Protecting steel structures in the oil and gas industry from corrosion

Developing new galvanic protective coatings to limit impact upon project coating schedules.

Oil and gas asset owners are increasingly looking for longer performance from their corrosion protection, but also want to reduce their overall capital expenditure budget in all areas.

Protective coatings offer a viable solution to many corrosion challenges found in the oil and gas industry, and currently millions of litres of paints are used to protect these assets globally each year. However, the protective coatings industry has been faced with many challenges in recent years and has had to wrestle with:

  • How to reduce impact on project schedules brought about by late-­stage painting activities
  • How to minimise delays due to painting rework and in-­service failures
  • How to maximise the cost effectiveness of time spent on painting activities

Galvanic coatings contain metal particles that are non-­noble relative to the ferrous substrate. These coatings form a physical barrier and act as a sacrificial anode when the barrier is damaged. Zinc-­containing coatings may be considered galvanic. New galvanic coatings based on organic zinc epoxy resins can significantly improve painting productivity during project construction.

Galvanic coatings often represent part of the largest painting scope on oil and gas capital projects. Therefore, savings made here can offer significant benefits in terms of improved productivity and, subsequently, lower painting costs.

Historically, zinc-­containing paints or protective coatings have been divided into two types:

  • Inorganic zinc coatings based on ethyl silicates
  • Organic zinc coatings based on epoxy resins

In both types, the zinc is present in the form of zinc dust particles. The amount of zinc present plays a key role in determining the degree of corrosion protection provided. The more zinc dust that is present in the final coating film generally leads to reduced corrosion creep when tested in simulated corrosion-­inducing environments (although other factors also play a part). The level of zinc present is prescribed in a number of standards, such as ISO 12944 – 5: 2018 and the Steel Structures Painting Council document SP 20.

The two types of coating also differ in their intended uses. Inorganic coatings can be used to provide corrosion protection across a wide range of temperatures (typically up to 400°C), due to their silicate backbone. Epoxy zinc coatings are limited to providing corrosion protection across a more limited temperature range (usually no more than 120°C) due to their organic backbone.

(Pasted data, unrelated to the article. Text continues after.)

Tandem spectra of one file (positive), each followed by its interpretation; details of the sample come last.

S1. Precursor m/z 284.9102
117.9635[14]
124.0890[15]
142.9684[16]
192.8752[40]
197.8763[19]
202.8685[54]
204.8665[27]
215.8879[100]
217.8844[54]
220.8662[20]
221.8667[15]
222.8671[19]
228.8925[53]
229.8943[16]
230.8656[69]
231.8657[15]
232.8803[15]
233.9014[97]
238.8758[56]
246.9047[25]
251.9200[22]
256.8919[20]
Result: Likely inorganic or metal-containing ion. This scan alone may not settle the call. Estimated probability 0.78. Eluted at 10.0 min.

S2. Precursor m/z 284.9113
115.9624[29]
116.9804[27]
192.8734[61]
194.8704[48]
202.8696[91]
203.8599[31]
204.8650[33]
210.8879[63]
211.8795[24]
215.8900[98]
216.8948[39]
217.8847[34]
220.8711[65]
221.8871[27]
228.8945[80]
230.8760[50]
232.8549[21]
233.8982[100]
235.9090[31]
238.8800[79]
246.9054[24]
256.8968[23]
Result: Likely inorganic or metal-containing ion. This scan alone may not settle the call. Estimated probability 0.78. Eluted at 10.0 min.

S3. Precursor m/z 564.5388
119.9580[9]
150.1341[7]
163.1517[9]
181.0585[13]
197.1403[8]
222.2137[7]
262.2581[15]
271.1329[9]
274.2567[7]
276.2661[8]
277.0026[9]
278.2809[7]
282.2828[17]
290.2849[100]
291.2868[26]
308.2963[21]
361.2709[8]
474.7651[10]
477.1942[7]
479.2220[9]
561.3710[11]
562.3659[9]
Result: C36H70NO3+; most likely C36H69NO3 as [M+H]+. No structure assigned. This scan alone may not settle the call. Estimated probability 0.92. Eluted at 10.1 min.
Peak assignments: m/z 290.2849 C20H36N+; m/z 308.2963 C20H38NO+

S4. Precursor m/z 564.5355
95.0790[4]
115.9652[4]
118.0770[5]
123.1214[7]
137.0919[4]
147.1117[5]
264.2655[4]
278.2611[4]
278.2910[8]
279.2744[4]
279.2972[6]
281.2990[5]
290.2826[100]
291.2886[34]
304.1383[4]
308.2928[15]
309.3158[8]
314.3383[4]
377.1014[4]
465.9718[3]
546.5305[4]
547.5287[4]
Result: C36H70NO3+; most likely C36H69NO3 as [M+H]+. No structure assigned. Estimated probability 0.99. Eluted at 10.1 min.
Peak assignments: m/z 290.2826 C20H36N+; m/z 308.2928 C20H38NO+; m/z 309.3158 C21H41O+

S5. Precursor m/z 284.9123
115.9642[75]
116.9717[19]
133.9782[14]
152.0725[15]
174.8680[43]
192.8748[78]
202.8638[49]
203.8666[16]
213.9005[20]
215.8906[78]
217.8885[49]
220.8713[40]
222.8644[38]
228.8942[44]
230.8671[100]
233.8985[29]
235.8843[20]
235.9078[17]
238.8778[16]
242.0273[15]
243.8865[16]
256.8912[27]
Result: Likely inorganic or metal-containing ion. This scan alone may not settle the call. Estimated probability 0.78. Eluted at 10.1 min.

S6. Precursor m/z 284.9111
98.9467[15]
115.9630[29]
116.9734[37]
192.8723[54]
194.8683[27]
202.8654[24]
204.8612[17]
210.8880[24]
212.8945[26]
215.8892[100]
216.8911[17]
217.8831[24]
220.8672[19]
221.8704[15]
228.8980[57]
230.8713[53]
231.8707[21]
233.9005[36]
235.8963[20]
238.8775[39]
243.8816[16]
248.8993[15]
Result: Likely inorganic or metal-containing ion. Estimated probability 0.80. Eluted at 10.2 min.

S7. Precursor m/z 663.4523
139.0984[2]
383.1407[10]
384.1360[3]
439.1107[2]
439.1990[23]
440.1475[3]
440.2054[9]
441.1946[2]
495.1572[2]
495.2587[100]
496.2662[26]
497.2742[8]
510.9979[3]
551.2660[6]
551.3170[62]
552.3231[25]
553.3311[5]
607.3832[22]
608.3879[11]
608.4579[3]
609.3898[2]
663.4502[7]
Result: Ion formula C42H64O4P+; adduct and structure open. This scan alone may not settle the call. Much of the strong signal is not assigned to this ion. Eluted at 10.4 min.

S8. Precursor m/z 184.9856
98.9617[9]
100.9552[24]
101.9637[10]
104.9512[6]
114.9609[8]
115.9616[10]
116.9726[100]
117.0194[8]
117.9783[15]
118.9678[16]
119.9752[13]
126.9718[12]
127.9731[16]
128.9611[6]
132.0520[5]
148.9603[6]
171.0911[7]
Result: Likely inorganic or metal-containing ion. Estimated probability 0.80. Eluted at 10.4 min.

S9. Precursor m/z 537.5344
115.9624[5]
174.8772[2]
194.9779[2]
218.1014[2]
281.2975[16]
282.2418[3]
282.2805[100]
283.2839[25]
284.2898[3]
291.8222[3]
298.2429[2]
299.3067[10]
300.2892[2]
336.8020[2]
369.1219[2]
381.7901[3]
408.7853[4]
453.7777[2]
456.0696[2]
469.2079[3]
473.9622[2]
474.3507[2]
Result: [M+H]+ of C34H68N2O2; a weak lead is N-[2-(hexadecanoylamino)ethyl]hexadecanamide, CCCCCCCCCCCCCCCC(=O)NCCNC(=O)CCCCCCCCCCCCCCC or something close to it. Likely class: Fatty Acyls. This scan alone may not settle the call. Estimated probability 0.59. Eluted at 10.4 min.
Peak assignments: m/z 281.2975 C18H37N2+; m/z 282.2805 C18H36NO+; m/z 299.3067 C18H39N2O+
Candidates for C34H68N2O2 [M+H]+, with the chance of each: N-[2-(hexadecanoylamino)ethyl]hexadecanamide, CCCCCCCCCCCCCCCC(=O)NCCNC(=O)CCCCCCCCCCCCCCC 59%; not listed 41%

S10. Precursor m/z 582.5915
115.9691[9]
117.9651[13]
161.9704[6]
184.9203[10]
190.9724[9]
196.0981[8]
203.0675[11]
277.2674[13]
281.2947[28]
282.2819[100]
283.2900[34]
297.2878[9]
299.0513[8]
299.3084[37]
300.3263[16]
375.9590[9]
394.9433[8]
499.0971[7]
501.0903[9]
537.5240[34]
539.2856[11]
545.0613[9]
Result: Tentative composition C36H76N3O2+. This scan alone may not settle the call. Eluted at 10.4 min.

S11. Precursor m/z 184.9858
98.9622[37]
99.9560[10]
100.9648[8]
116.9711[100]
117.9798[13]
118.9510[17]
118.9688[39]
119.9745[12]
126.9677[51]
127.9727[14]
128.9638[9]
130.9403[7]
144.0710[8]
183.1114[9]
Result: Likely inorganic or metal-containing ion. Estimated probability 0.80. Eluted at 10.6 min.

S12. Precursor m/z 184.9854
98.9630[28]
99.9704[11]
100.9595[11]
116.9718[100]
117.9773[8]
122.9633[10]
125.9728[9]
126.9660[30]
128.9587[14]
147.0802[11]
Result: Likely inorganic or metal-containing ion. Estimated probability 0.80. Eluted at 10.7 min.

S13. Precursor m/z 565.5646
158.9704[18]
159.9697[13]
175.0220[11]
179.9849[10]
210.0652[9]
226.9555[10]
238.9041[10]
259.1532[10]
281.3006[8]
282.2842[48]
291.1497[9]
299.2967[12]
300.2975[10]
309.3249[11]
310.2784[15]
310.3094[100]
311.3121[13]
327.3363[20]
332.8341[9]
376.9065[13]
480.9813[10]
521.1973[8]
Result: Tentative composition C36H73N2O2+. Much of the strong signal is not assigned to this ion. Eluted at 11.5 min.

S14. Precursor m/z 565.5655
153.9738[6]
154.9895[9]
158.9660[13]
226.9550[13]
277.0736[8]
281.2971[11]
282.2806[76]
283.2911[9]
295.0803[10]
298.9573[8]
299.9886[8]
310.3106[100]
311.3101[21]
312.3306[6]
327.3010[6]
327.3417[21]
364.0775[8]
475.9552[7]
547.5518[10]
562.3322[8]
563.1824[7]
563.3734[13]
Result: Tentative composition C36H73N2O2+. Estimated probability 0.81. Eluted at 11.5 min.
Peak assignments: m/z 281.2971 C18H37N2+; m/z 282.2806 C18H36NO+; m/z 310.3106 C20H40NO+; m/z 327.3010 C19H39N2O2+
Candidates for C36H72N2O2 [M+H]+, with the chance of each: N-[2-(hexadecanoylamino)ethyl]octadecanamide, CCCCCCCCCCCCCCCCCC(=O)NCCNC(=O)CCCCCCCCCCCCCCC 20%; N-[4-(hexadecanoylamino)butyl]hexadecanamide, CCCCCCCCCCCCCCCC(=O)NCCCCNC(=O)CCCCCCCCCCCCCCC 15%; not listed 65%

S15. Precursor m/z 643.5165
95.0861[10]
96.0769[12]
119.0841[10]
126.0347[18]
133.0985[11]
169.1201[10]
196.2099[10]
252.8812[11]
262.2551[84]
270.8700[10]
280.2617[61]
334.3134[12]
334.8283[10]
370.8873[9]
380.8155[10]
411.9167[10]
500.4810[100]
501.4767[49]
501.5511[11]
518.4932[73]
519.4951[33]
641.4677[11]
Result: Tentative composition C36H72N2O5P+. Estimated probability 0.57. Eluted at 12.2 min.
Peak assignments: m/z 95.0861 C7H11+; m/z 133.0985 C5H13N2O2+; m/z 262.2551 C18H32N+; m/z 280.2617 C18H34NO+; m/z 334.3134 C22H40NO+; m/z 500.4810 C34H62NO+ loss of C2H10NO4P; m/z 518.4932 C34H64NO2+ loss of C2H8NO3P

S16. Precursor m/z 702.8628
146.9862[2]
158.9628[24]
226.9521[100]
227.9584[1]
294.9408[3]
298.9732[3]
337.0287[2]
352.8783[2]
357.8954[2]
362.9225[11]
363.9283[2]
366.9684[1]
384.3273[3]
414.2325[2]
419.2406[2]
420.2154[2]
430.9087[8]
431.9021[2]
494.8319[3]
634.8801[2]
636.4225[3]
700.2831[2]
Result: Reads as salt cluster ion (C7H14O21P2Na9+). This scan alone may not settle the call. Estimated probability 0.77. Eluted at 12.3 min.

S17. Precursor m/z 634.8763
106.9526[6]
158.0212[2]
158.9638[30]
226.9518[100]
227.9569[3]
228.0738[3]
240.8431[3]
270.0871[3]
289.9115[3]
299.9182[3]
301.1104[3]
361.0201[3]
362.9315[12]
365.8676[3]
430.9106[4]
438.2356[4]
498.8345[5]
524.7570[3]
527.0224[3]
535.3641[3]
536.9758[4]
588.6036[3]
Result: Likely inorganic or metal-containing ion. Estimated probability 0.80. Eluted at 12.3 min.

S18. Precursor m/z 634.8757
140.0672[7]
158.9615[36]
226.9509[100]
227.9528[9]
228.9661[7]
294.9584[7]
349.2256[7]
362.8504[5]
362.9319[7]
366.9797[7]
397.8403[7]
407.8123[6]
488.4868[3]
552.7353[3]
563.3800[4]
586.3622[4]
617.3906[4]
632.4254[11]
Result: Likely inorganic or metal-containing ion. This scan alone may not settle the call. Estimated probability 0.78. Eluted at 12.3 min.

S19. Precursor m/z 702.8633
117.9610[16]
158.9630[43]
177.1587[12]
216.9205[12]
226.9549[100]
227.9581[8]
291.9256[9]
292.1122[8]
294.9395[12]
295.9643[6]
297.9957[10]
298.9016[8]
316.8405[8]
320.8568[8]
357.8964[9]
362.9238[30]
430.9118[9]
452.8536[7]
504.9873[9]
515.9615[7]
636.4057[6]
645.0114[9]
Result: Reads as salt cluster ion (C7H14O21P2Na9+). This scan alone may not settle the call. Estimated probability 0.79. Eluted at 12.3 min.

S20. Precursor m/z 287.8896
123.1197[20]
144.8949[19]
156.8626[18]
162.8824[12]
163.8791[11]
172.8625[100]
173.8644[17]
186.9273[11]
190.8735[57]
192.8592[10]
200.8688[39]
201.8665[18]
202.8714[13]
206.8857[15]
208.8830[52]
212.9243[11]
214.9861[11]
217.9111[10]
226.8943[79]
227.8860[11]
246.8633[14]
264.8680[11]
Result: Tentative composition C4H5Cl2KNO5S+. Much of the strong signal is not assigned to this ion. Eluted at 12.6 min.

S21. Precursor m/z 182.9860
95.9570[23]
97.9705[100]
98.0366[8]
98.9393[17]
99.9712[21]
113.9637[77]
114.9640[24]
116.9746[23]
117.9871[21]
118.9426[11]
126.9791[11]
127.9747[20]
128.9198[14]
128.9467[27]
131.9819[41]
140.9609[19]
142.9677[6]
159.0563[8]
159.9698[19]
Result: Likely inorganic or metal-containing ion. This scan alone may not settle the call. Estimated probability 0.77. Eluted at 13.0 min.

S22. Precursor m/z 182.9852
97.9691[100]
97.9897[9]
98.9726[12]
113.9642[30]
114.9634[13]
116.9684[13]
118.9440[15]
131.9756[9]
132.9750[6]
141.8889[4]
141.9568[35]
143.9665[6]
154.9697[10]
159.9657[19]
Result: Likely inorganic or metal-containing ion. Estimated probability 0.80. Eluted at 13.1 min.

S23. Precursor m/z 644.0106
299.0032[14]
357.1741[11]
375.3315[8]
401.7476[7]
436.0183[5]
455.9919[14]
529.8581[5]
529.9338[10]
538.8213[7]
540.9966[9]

On the face of it, inorganic zinc-­based paints offer a better option and have historically been found to offer the best level of corrosion protection of the two coatings categories when comparing products with like-­for-­like zinc content. However, inorganic zinc coatings have some significant drawbacks when used for steel protection.

  1. The ideal application conditions for a solvent-­borne inorganic zinc galvanic coating are 20-­25°C (68-­77°F) with a relative humidity (%RH) between 50% and 90%. Painting in conditions outside of this can significantly increase drying time and reduce productivity.
  2. Solvent-­borne inorganic zinc silicates have a tendency to mud-­crack when applied too thickly, leading to reworking costs. Minor mud-­cracking that is tightly adherent may not necessarily be detrimental. However, visible mud-­cracking may be cause for concern. In addition, it may further increase drying times due to the thicker film.
  3. The porous nature of the zinc in an inorganic silicate binder may cause the gassing or pin-­holing of subsequent coats. Techniques to minimise this involve using a mist coat, which may lead to longer application times. Failure to address the issue proactively, however, may lead to subsequent repainting activities and incurred costs.

Given all of the drawbacks, why are inorganic solvent­borne zinc-­based coatings so widely specified and used?

The answer lies in their excellent corrosion protection and their ability to protect ferrous substrates, which has traditionally been considered superior to organic equivalents when comparing products with similar levels of zinc dust.

However, recent advances mean organic zinc epoxy galvanic coatings now deliver comparable corrosion protection, while offering significant construction benefits.

In these improved organic zinc epoxy galvanic coatings, the contribution to the galvanic effect is believed to not only be restricted to the substrate interface. This is because the coatings have an increased ability to release electrons, creating a more efficient anode.